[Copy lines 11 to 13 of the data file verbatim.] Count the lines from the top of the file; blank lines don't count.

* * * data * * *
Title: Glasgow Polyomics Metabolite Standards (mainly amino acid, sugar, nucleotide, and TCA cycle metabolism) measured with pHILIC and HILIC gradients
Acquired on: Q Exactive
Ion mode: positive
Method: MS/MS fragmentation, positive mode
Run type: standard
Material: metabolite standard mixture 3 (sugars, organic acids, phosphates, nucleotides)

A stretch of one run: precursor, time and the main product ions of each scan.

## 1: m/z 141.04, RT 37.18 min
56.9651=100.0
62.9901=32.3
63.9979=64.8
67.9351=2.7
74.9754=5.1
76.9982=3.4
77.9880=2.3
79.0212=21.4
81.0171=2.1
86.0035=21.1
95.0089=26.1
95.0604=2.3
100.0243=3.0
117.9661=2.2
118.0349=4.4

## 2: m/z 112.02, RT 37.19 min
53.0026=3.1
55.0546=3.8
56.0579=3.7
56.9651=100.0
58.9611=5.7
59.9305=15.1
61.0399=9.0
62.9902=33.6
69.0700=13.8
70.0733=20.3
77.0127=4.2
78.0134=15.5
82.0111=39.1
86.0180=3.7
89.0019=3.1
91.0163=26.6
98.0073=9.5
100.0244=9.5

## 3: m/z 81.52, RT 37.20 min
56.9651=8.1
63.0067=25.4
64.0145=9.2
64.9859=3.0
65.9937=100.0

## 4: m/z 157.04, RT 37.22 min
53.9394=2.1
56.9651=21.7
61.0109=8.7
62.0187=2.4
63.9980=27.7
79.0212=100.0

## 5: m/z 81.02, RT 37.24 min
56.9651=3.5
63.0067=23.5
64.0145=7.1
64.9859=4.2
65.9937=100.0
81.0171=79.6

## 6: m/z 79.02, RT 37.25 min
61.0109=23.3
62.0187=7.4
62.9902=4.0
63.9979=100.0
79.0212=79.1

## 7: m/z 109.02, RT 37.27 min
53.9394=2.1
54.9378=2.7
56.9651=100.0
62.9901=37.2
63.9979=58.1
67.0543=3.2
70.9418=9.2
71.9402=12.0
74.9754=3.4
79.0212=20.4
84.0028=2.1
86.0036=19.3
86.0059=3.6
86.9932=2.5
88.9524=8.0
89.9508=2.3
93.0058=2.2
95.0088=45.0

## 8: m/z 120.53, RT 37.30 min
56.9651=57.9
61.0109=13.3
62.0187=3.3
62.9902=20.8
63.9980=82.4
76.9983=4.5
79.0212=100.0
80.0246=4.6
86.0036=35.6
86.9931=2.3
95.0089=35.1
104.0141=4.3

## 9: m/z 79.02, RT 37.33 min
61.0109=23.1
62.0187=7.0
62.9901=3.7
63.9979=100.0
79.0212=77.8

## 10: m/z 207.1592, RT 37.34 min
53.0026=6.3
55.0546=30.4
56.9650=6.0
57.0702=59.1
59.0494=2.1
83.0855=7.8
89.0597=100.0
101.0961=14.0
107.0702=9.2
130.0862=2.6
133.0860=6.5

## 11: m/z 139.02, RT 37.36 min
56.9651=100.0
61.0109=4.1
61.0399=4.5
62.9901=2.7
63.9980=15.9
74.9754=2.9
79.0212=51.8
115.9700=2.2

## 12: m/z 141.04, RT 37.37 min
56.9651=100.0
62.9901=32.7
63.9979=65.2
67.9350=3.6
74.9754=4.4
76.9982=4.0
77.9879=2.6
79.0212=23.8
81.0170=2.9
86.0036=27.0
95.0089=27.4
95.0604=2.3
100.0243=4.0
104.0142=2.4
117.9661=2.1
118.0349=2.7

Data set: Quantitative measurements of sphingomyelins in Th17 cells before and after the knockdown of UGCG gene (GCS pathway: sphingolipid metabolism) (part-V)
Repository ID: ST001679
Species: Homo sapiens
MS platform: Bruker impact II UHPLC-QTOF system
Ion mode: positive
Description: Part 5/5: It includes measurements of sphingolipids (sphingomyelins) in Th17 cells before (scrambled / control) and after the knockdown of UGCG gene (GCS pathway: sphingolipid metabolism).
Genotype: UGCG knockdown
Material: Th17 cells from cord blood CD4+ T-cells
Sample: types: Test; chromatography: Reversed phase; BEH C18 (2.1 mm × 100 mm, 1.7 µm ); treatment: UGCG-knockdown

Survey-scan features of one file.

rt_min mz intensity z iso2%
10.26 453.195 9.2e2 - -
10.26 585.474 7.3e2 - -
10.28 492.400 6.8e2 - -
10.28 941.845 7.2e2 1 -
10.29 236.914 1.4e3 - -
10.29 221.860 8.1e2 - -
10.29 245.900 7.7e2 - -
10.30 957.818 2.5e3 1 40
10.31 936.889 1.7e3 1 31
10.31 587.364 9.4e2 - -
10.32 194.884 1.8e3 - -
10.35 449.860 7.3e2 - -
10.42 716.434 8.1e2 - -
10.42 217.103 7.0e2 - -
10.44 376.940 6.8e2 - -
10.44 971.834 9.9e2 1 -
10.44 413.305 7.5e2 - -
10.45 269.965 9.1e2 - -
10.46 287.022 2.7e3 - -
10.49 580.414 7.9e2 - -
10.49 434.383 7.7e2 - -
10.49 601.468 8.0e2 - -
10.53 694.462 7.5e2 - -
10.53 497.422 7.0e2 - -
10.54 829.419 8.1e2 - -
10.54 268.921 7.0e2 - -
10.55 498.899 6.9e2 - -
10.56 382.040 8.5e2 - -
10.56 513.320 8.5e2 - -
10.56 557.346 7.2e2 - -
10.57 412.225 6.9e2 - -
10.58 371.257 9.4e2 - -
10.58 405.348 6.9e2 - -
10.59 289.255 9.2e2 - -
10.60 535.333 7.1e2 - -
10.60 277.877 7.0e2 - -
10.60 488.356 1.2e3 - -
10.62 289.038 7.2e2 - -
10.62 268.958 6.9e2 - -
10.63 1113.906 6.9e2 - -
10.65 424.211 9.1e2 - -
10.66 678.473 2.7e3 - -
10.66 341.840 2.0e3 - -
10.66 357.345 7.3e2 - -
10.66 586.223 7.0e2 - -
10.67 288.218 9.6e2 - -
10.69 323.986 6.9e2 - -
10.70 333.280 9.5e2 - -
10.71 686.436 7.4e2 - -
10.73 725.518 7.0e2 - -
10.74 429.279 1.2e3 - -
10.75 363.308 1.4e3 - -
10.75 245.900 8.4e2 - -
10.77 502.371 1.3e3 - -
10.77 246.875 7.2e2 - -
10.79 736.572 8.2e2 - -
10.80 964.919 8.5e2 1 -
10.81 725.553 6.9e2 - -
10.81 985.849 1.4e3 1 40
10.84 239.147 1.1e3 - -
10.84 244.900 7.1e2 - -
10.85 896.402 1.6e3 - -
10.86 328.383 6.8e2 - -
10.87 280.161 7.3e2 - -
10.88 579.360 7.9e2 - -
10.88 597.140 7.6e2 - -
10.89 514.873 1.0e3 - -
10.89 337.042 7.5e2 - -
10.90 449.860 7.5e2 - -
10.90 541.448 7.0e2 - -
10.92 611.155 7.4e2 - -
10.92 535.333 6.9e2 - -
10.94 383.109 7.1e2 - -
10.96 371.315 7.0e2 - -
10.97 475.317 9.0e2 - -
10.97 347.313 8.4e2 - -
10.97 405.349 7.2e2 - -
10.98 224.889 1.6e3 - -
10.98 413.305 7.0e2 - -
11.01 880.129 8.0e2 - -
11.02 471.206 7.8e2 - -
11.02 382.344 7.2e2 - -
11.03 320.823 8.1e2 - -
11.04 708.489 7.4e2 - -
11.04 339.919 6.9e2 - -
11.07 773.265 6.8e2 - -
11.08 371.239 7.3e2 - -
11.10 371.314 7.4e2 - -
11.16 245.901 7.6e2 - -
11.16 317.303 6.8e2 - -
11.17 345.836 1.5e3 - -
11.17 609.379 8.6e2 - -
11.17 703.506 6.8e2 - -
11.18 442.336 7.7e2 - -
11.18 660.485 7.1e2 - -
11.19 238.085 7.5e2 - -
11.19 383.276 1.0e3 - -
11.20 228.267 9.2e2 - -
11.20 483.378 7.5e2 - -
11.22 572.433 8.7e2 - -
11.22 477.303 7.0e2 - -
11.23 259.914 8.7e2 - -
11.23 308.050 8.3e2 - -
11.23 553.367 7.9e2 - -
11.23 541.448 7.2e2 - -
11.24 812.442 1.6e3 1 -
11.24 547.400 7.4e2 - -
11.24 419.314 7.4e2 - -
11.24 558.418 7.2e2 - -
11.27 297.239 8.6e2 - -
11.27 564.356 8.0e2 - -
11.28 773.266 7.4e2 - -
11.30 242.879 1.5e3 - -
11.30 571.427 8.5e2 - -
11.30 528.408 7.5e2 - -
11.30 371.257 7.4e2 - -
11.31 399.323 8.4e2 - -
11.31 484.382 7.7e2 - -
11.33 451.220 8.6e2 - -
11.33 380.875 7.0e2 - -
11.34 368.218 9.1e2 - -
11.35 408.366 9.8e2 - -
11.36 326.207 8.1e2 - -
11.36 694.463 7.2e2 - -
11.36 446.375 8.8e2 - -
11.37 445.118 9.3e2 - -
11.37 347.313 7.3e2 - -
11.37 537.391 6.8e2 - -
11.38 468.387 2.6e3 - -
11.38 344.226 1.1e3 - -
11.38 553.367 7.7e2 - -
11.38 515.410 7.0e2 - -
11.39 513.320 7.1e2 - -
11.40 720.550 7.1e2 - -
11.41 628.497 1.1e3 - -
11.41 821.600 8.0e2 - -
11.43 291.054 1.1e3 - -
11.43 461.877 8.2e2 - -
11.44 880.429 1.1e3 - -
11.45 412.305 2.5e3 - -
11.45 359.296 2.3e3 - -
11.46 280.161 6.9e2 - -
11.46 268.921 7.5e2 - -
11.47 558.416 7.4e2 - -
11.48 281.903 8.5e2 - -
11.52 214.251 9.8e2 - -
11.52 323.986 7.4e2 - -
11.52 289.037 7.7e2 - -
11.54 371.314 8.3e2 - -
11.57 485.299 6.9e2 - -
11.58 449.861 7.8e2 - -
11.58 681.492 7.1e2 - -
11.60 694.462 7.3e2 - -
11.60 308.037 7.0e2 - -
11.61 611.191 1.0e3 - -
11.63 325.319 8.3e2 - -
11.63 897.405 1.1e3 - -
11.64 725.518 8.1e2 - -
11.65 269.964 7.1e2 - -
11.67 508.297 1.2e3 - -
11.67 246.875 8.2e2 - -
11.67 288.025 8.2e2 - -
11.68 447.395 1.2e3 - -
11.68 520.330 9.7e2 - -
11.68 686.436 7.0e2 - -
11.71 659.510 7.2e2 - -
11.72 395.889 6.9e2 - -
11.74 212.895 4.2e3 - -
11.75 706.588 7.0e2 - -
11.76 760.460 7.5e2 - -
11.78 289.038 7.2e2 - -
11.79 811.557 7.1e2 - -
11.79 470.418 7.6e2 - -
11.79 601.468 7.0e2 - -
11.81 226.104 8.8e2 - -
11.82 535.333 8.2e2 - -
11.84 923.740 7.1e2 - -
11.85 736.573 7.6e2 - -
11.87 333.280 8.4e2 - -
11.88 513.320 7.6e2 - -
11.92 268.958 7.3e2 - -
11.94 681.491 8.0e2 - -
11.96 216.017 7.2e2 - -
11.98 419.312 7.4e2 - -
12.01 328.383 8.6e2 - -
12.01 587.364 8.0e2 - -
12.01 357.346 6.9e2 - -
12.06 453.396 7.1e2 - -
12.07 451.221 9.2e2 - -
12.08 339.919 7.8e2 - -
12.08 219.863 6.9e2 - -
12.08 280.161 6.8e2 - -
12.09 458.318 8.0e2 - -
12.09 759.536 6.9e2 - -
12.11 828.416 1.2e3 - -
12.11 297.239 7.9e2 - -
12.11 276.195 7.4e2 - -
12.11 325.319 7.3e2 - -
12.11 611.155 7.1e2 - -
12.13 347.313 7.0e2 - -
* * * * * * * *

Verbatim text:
63.9979=64.8
67.9351=2.7
74.9754=5.1